Kirk's Blog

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Kirk started writing articles for his blog around the time his first book was published (September 2011). Not having any other bright ideas at the time, he adopted the book title as his “brand” for the blog. Over time, Shaky Paws Grampa (SPG) has become his “identity” in the PD world. The good news is that he hasn’t had to fight anybody for it and there was no competition for the web address (understandably).

He didn’t have any clear goals in mind for the blog when he started other than to make his target audience the “PD world”, opting to write about what ever inspired him at the moment. Over time, various themes emerged:

Book or writing-related
PD-related information
Clinical research study advocacy/participation
Cognition issues
Living with PD-personal
PD meeting/conference announcements
SPG speaking engagements, media interviews, and webinars
Calls to action

Three years later, he has posted 120 articles that have been viewed by readers from over 60 countries around the world.
Kirk Hall

Tremble Clefs: A life-changer for PwPs



Tremble Clefs ( is a program for PwPs and their care partners that combines voice/speech therapy with the joy of singing. I have been singing with the Phoenix chapter for the last two months and am amazed by the enthusiasm and strong sense of community in the group, as well as the stories about how this experience has changed people’s lives. One gentleman who was diagnosed 20+ years ago described how he had totally lost his ability to speak due to PD. Now he is singing with the group and even doing solos (with the aid of a microphone).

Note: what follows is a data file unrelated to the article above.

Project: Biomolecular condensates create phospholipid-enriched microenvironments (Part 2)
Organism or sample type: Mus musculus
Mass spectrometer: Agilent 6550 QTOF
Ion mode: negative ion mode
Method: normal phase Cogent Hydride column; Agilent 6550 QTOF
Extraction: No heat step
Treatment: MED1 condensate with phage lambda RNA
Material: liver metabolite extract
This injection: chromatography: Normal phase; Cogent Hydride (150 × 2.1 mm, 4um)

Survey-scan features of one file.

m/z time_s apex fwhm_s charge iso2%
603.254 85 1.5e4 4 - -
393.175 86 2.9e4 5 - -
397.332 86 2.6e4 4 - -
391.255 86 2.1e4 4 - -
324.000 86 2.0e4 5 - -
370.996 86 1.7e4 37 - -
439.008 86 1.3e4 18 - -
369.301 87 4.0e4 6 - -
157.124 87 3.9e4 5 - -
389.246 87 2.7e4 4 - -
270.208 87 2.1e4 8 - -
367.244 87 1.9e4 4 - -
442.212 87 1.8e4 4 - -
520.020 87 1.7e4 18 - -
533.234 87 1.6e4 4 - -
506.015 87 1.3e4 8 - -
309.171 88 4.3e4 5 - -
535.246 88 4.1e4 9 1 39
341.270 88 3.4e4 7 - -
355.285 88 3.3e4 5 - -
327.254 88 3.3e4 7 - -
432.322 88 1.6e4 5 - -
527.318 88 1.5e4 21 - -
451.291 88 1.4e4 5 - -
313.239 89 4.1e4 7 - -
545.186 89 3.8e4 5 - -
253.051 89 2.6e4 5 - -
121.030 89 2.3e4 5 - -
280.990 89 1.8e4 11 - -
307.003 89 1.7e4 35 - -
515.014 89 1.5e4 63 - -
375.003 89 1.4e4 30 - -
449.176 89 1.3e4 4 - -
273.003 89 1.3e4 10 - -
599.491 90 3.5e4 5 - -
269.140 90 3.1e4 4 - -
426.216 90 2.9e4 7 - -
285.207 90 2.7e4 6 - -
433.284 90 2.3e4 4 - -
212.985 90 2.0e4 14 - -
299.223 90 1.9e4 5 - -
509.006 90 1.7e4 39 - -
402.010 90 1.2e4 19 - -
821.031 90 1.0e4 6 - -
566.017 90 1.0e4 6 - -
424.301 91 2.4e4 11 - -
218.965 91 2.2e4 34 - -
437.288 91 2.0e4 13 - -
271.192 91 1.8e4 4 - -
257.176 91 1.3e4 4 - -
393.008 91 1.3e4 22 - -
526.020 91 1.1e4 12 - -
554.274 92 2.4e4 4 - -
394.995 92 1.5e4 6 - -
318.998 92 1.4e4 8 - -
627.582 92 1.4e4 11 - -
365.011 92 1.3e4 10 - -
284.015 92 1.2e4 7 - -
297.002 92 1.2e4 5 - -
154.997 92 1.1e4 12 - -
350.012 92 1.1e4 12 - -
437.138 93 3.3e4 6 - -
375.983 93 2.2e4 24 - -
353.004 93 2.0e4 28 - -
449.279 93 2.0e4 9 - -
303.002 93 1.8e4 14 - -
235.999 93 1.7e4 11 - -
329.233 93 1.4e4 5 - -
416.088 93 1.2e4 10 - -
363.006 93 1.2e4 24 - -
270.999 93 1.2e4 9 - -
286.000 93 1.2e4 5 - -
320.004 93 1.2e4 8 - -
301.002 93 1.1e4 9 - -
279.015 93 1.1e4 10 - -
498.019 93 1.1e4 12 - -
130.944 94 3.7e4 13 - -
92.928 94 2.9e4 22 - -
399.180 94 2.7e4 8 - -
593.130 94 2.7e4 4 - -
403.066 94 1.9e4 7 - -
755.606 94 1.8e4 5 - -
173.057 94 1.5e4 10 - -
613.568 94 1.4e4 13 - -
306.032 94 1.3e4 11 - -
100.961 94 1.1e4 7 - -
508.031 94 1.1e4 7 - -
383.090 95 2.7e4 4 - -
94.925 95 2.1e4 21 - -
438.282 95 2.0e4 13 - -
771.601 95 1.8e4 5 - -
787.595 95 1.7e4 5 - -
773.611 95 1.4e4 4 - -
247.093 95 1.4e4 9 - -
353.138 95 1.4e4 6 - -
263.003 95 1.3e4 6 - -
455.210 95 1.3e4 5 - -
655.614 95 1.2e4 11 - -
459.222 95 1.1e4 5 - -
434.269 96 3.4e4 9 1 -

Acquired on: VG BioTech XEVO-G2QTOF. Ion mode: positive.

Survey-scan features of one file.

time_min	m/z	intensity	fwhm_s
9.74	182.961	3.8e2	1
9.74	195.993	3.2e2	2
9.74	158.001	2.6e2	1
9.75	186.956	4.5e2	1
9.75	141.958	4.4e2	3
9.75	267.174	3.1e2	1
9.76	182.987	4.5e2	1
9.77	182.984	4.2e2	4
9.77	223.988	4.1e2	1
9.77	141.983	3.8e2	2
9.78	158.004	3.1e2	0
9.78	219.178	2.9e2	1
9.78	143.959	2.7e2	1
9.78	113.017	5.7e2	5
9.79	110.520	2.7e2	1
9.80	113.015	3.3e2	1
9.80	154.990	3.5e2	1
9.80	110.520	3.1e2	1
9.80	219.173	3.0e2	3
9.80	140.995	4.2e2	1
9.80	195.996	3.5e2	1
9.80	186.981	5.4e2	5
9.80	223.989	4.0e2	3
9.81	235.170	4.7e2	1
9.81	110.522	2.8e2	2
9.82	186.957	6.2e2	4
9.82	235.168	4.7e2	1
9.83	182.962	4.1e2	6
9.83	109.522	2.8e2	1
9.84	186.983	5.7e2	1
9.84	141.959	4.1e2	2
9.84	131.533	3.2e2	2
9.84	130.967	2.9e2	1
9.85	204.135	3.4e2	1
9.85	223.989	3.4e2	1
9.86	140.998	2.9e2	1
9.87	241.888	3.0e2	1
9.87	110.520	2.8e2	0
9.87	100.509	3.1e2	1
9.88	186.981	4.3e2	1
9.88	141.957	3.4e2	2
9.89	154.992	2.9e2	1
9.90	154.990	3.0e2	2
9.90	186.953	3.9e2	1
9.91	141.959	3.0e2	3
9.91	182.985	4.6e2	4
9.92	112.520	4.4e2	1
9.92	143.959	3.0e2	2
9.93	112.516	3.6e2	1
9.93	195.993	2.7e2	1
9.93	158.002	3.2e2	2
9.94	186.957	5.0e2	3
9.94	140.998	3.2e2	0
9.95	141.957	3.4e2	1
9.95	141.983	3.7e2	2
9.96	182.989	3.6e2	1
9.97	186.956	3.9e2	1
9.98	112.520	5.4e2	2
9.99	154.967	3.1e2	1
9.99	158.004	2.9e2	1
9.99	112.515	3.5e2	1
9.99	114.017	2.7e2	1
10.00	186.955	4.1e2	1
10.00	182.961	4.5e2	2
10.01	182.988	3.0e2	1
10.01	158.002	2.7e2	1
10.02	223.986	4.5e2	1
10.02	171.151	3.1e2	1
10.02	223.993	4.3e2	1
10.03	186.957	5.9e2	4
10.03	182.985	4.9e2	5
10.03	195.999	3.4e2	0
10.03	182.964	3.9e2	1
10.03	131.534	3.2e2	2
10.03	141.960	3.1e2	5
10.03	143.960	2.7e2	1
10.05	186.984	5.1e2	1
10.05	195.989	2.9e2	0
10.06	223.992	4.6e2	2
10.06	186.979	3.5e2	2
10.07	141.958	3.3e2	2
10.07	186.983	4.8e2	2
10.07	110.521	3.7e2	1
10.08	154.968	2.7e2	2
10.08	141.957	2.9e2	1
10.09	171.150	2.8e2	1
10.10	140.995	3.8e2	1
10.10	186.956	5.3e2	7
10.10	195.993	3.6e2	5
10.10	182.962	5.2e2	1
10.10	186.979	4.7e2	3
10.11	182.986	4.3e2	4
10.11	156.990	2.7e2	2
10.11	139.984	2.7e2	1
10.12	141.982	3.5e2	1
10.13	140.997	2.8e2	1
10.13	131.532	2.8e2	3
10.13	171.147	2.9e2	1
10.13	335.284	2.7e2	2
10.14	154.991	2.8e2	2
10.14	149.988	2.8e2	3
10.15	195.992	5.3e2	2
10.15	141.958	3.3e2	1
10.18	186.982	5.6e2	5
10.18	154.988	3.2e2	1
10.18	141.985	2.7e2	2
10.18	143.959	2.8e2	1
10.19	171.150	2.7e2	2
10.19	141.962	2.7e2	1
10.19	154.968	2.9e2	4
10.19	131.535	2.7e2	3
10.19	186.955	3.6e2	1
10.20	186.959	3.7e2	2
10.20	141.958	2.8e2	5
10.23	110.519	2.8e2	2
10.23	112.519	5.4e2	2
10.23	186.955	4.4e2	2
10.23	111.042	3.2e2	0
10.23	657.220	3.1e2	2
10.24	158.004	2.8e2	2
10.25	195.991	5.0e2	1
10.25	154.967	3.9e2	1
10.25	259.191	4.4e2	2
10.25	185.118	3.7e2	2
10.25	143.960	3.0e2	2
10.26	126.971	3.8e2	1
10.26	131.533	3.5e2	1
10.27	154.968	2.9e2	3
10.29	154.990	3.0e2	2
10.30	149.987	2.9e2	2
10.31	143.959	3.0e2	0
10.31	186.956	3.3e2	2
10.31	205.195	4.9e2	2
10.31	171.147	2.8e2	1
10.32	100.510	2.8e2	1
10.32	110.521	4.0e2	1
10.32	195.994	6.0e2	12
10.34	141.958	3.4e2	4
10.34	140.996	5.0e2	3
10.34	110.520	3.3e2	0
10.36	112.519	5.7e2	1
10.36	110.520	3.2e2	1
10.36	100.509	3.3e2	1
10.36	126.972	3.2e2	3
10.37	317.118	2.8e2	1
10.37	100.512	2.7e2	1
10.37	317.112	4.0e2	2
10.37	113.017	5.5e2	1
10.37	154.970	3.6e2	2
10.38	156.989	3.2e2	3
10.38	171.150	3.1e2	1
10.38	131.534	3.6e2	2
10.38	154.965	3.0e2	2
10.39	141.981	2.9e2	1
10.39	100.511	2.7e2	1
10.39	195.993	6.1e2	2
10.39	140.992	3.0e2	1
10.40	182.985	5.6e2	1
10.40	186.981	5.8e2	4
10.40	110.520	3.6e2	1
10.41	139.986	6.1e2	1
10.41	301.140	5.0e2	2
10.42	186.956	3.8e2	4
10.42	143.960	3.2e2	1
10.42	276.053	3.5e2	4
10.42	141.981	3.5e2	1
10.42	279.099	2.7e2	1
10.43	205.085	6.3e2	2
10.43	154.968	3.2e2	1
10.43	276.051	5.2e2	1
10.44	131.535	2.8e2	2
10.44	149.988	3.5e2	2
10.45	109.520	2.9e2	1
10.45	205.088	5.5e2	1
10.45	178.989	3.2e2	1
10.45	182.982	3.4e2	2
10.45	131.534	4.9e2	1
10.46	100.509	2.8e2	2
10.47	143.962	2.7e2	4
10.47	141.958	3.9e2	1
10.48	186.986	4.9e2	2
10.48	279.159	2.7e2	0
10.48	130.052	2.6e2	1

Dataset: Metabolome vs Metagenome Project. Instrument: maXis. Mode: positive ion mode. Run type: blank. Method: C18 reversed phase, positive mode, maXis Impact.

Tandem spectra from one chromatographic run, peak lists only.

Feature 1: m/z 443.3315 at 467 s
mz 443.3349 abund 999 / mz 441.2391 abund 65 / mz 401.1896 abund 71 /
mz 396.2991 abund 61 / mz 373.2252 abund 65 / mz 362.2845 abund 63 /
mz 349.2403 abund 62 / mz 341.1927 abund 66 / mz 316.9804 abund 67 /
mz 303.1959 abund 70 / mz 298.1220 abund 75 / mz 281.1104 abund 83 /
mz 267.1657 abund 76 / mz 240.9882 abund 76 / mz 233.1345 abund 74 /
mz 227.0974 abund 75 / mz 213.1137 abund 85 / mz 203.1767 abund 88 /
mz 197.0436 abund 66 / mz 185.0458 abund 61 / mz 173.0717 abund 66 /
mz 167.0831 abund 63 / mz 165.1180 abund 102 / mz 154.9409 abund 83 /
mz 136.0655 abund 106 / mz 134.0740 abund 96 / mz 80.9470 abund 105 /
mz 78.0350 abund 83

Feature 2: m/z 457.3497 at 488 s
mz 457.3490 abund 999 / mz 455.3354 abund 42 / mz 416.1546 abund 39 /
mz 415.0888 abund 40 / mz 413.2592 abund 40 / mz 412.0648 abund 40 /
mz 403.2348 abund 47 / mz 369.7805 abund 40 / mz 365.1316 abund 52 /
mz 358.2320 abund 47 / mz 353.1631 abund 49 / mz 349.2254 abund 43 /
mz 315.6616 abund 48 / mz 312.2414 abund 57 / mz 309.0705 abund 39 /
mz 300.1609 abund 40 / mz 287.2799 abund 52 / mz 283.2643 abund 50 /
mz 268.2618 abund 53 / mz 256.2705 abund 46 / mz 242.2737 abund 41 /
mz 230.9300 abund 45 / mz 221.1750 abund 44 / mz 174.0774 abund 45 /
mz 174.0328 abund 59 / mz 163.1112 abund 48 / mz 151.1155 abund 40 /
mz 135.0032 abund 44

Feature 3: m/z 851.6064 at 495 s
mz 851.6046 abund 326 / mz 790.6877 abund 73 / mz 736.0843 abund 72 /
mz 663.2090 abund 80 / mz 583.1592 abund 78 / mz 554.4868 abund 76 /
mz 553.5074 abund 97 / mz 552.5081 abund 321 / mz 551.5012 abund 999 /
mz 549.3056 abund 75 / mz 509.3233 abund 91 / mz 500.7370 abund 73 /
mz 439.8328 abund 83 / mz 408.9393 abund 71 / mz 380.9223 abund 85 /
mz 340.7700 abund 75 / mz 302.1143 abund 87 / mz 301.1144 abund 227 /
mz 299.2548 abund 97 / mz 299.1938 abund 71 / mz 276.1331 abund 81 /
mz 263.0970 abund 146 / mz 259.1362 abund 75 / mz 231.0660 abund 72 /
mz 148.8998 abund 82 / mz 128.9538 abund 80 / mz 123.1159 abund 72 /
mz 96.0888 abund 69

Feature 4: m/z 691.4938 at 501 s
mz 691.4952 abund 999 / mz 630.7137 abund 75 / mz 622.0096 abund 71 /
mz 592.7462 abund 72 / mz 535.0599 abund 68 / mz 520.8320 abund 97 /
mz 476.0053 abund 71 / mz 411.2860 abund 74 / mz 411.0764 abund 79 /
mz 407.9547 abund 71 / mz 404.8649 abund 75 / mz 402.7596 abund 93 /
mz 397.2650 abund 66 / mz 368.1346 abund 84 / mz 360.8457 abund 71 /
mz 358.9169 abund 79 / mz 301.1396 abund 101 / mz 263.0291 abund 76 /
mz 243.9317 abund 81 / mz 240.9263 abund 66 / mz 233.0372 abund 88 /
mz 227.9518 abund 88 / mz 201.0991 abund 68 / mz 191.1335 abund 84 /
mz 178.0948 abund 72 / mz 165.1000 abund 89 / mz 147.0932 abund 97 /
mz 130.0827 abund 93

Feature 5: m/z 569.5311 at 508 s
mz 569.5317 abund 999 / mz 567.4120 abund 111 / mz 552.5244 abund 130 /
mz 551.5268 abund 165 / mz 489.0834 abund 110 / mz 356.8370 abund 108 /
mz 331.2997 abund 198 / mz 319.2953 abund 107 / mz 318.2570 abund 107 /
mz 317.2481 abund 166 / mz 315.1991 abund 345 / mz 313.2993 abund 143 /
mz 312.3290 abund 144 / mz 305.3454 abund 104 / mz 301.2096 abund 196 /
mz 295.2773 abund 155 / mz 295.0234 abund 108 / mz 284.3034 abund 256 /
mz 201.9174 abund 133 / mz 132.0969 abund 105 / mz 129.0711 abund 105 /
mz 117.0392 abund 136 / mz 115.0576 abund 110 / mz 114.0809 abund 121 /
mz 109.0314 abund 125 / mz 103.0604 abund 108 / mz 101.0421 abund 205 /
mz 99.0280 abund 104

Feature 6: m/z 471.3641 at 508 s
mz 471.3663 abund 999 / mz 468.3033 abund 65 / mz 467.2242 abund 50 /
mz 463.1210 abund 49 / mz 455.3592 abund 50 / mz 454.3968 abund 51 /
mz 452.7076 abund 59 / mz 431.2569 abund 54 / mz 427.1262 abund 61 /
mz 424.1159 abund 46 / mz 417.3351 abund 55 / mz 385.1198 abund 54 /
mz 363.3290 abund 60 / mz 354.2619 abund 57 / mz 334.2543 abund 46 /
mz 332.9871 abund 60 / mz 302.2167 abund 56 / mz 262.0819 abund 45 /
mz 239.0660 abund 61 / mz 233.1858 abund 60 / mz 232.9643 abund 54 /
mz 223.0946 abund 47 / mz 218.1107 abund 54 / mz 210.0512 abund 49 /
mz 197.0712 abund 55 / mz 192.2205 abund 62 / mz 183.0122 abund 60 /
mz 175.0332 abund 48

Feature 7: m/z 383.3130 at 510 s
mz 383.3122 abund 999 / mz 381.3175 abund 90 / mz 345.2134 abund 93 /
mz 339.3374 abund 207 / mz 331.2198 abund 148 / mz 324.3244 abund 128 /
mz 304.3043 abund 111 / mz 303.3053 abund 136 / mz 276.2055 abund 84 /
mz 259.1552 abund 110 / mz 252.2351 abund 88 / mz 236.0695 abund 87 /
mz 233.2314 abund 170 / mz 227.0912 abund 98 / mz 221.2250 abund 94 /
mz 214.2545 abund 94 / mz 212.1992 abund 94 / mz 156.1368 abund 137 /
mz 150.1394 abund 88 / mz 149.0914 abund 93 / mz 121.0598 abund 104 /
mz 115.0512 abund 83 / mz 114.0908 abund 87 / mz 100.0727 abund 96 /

This is just one of the success stories I have heard from the 40+ members of the group that rehearses every Wednesday. When asked why Tremble Clefs is helping them so much, the unanimous response is that it is due to the extraordinary commitment of their leader, Sun Joo Lee. Sun Joo has been leading two groups in the Phoenix area for nine years utilizing her speech/voice therapy education. The love between Sun Joo and the group is palpable.

Each rehearsal starts with stretching of neck and shoulder muscles as well as exercises to increase flexibility in the face, throat, and vocal chords. These exercises involve a variety of movements that also have cognitive benefits. After a series of vocal warm ups, the group rehearses a variety of songs that have been selected for scheduled performances. They are mostly familiar tunes that are well known with a focus on melody only. Individuals are given opportunities to do solos or duets which are more challenging. The concert audiences are extremely appreciative and clearly are moved by the stories and the open sharing of the difference tremble clefs has made in their lives.

For my part, I have experienced significant improvement in my speaking voice as well as some improvement in my singing. I have enjoyed the experience, which I wasn’t sure I would be able to do. I still miss my “old singing voice” and the doors it opened, but I am gradually learning to enjoy what I have today while keeping the memories.